Archive for category Other

Quarry Jack (A folk song)

by James Edwards-Smallbone

Young Tom was a’wanting of granite and slate,
(For to build his young lady and babby a haim)
So up to the quarry he made his way straight.
(With his pick and his sack and his lantern aflame).
But up on the moor when the night’s bright and clear,
(When the beams of the moon hit the glint of the stone)
Tis often the time Quarry Jack may appear.
(And pity the man who would face him alone).

Oh Quarry Jack, Quarry Jack, leave him alone,
His wife and his babby want Tom to come home.

Now Tom was a strong lad, all ruddy and bright,
(With hardness of muscle and quickness of brain)
And not a young man to take eas’ly afright.
(So his young lady’s warnings were given in vain)
So up to the quarry with whistling and cheer,
(A blazing bright lantern a’lighting the way)
He tramped, sure that Quarry Jack ne’er would appear.
(To work at the rockface ’til breaking of day)

Oh Quarry Jack, Quarry Jack, leave him alone,
His wife and his babby want Tom to come home.

He worked like a mule ’til the striking of two,
(With dust on his fingers and sweat on his face)
Then stopped for a flagon of well-deserved brew.
(At ease from a quarryman’s punishing pace).
But just as he set a fresh tallow alight,
(The glow from the lantern grown brighter and fierce)
Upon his young eyes fell a terrible sight.
(And even Tom’s stout constitution was pierced.)

Oh Quarry Jack, Quarry Jack, leave him alone,
His wife and his babby want Tom to come home.

There stood a fey sprite up above on the heath,
(With skin all a’sparkle like micah and quartz)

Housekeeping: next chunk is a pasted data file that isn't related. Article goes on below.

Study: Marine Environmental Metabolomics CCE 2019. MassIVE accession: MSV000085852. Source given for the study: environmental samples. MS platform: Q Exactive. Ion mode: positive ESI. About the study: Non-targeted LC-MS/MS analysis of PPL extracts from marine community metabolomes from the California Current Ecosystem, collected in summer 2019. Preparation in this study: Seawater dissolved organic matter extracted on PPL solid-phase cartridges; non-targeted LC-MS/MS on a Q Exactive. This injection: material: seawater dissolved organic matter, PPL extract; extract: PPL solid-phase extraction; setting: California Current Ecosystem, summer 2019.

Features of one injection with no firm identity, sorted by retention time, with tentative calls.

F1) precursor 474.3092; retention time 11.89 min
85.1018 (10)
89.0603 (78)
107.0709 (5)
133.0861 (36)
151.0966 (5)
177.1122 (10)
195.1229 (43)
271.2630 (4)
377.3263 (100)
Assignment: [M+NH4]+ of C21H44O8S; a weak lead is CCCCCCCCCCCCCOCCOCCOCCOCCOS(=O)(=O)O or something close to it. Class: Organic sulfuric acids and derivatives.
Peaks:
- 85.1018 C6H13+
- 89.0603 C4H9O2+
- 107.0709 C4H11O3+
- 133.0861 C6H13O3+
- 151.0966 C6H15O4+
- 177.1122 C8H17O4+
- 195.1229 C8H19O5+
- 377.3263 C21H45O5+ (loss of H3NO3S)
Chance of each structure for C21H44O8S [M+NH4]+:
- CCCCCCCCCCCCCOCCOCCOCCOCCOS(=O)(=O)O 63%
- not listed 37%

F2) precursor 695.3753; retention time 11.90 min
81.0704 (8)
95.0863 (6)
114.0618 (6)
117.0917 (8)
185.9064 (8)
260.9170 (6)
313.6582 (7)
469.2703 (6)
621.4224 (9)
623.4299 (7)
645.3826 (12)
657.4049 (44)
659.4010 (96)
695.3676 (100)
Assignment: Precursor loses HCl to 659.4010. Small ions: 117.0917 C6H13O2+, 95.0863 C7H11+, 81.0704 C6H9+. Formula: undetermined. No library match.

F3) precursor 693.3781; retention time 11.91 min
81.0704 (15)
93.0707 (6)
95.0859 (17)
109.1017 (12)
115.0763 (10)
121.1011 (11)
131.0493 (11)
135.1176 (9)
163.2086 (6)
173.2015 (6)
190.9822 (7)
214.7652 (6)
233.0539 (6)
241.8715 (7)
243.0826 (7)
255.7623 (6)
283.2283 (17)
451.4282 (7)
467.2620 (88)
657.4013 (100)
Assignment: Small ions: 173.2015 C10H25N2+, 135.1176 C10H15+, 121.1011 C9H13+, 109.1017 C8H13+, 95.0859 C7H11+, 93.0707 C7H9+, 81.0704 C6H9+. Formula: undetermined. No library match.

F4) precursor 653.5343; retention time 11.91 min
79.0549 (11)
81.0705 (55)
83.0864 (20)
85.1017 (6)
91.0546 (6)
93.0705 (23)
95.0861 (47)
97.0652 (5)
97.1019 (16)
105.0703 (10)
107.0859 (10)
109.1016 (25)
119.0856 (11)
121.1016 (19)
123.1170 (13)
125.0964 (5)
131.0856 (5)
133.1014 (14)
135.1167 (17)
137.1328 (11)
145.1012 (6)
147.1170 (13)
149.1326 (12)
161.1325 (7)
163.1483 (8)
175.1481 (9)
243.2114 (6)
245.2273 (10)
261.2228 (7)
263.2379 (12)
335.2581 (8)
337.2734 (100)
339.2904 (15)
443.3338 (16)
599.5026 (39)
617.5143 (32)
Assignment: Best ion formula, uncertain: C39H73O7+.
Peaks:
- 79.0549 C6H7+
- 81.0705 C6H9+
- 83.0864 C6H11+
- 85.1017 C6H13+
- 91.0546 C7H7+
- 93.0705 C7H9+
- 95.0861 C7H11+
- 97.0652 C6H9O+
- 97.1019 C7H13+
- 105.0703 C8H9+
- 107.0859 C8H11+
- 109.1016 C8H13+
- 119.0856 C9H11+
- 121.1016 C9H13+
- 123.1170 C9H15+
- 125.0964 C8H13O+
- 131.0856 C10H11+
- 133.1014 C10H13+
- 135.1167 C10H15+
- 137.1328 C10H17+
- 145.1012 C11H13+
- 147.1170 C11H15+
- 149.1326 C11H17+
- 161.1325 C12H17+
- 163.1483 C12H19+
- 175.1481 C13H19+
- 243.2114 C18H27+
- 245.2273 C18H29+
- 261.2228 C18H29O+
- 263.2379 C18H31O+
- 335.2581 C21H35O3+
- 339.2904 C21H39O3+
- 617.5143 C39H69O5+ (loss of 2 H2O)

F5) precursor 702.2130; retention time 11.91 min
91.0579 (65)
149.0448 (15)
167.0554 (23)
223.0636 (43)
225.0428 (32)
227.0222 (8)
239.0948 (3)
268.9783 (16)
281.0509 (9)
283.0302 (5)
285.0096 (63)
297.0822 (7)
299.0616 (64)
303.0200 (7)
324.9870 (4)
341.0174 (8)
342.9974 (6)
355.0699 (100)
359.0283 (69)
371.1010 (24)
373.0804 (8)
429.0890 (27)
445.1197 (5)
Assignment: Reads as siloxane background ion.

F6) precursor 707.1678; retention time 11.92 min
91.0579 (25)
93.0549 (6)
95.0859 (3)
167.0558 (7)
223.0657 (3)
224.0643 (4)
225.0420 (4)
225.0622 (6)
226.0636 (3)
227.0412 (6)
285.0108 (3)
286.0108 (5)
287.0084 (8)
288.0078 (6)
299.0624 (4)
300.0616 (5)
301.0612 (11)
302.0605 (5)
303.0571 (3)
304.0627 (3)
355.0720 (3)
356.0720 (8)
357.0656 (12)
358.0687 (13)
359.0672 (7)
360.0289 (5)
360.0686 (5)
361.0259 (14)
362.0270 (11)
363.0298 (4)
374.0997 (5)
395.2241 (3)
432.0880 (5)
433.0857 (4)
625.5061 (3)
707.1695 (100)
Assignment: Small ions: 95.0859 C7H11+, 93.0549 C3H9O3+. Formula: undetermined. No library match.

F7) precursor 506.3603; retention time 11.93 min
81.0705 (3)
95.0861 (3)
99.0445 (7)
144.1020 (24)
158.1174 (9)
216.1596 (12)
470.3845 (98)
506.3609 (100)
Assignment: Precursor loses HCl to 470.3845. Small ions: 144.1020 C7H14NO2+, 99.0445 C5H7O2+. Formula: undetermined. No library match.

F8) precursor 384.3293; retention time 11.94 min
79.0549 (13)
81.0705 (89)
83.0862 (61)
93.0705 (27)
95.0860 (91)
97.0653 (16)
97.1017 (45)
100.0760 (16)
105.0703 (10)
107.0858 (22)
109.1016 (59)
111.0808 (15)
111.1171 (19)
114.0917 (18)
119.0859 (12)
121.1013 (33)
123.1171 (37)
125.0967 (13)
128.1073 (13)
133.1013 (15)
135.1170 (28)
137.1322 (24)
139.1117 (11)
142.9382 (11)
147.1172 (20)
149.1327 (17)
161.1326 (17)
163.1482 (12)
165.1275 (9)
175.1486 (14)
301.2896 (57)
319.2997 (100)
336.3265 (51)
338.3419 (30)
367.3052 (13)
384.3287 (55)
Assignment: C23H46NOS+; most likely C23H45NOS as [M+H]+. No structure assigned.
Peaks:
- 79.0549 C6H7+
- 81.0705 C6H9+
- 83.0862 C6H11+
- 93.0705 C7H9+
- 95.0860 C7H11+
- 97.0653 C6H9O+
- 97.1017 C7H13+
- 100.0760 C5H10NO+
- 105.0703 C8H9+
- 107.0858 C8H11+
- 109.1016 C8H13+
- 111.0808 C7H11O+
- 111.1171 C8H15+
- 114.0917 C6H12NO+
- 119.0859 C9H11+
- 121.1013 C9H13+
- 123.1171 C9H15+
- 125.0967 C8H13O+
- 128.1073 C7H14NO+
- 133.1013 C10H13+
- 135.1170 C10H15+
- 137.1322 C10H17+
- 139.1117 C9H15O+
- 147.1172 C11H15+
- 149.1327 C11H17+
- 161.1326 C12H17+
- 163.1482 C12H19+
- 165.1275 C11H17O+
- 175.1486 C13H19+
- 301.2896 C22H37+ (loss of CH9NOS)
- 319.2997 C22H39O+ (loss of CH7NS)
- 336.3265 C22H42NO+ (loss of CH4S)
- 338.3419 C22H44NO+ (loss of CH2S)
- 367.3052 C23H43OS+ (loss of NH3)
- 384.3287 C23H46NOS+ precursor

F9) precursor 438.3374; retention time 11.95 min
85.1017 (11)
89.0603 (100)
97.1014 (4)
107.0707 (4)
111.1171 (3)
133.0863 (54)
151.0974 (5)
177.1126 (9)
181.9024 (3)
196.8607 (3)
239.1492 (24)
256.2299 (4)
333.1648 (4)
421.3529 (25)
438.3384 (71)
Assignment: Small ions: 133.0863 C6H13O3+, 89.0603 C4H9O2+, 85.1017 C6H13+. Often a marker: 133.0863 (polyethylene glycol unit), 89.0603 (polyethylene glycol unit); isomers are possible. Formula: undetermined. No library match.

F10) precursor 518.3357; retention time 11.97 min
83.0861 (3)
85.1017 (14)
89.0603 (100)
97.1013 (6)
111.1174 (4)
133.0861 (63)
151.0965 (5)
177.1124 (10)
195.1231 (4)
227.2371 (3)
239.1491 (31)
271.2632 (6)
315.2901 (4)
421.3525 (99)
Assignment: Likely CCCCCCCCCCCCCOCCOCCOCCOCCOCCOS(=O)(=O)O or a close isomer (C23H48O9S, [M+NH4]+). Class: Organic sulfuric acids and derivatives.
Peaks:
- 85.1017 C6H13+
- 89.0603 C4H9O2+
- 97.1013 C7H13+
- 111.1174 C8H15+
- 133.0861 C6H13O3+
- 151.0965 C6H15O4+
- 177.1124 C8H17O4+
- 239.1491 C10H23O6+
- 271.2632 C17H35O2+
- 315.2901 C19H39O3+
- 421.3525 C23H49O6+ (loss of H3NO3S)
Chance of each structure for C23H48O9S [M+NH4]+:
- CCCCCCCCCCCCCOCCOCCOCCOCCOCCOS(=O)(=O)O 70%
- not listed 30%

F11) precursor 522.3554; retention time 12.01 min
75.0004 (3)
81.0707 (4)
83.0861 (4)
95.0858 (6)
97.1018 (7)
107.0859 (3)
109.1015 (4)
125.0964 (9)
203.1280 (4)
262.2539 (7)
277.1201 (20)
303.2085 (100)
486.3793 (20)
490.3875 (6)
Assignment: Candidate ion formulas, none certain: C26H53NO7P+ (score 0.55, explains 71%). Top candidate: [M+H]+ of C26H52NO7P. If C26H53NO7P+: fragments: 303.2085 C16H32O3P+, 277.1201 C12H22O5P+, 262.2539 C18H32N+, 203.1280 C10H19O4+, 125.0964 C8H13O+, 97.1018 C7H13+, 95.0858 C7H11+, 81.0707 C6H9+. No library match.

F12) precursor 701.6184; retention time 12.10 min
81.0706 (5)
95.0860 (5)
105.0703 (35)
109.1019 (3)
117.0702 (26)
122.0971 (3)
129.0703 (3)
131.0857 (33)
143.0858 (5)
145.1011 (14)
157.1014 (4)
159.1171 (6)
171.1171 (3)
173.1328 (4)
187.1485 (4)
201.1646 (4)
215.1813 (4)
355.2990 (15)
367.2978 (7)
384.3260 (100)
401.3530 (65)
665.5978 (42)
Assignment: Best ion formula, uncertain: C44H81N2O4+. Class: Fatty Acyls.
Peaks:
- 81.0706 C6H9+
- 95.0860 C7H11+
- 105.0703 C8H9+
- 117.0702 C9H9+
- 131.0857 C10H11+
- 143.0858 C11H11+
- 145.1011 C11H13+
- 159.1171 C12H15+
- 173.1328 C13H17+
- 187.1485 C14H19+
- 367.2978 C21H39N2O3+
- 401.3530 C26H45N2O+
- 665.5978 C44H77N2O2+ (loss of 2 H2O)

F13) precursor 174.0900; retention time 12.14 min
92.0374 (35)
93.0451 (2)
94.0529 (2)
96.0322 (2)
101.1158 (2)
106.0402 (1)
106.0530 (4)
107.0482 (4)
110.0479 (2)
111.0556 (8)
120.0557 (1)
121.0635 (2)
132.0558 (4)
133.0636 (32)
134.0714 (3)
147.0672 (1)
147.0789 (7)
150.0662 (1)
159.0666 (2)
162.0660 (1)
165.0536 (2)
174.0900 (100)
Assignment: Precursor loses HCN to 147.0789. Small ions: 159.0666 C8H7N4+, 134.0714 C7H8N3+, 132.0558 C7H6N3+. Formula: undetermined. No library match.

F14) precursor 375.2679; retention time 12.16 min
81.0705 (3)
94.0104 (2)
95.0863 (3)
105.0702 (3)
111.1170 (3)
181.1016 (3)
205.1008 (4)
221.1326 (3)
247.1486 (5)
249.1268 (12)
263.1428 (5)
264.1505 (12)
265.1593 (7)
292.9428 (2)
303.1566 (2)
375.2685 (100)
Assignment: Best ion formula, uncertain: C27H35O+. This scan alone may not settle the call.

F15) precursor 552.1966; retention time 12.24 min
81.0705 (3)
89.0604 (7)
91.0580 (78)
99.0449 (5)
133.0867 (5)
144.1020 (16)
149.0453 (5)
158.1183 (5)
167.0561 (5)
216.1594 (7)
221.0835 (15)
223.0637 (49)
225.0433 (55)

All gurning and grinning and showing his teeth.
(A’smile as if mischief was filling his thoughts)
Young Tom started up with his pick in his hand,
(A’meaning thereby to protect his night’s work)
And made his way hence t’where the piskie did stand.
(A’lighting his way through the night’s darkling murk.

Oh Quarry Jack, Quarry Jack, leave him alone,
His wife and his babby want Tom to come home.

“Well met my fine fellow!” The faerie did say,
(With a voice like the jangling of bells in the breeze)
“You are working exceedingly hard this night’s day.”
(And the chill in that voice near made Tom’s warm blood freeze)
“Your stonecutting woke me, for I was asleep”
(He said with a stretch and a cavernous yawn)
“You made quite a din when you drove your pick deep!”
(And he took a deep draught from a fine drinking horn)

Oh Quarry Jack, Quarry Jack, leave him alone,
His wife and his babby want Tom to come home.

“I’m sorry” said Tom “for disturbing your rest”,
(And lifted his hand to his forelock with grace)
“But I need building stone, and this pit has the best.”
(He gestured below to the pit’s cutting face)
“I agree that this stone is exceedingly fine”
(The piskie replied with a grizzly grin)
“But I brand you as thief for this quarry is mine!”
(He cried, like a preacher condemning a sin)

Oh Quarry Jack, Quarry Jack, leave him alone,
His wife and his babby want Tom to come home.

“Forgive me kind sir, for I was not aware,”
(Said Tom, as he made to recant his offence)
“That t’was granite of yours I was quarrying there.”
(And he asked how he best could provide recompense)
The sprite simply leered in reply, eyes a’fire
(As baleful a glare as you ever did see)
“I shall give you more stone than you e’er could desire.”
(And he stamped his left foot on the ground, three times three)

Oh Quarry Jack, Quarry Jack, leave him alone,
His wife and his babby want Tom to come home.

Then under Tom’s feet the ground cracked and rent,
(In obedience to Quarry Jack’s unearthly knock)
And the clifftop collapsed and down with it Tom went.
(With a wailing of soil and a screaming of rock)
His body was broken and cracked were his bones
(He tumbled and rolled amid boulders and scree)
And none but the moor head Tom’s last long soft moans.
(And offered no pity nor ee’n sympathy)

Oh Quarry Jack, Quarry Jack, leave him alone,
His wife and his babby want Tom to come home.

They found Tom next day at the foot of the cliff,
(His soul having fled to the breast of the Lord)
And his friends bore him home, the Reeve, Miller and Smith.
(And they laid him to rest in the church by the ford)
They took his death stones and they raised him a cairn.
(And up on the quarry it stands to this day)
But the sight brought no comfort to Tom’s wife and bairn.
(And they hated the Jack who had stole him away)

Oh Quarry Jack, Quarry Jack, leave us alone,
His wife and his babby wish Tom had come home.

Advertisements

2 Comments

%d bloggers like this: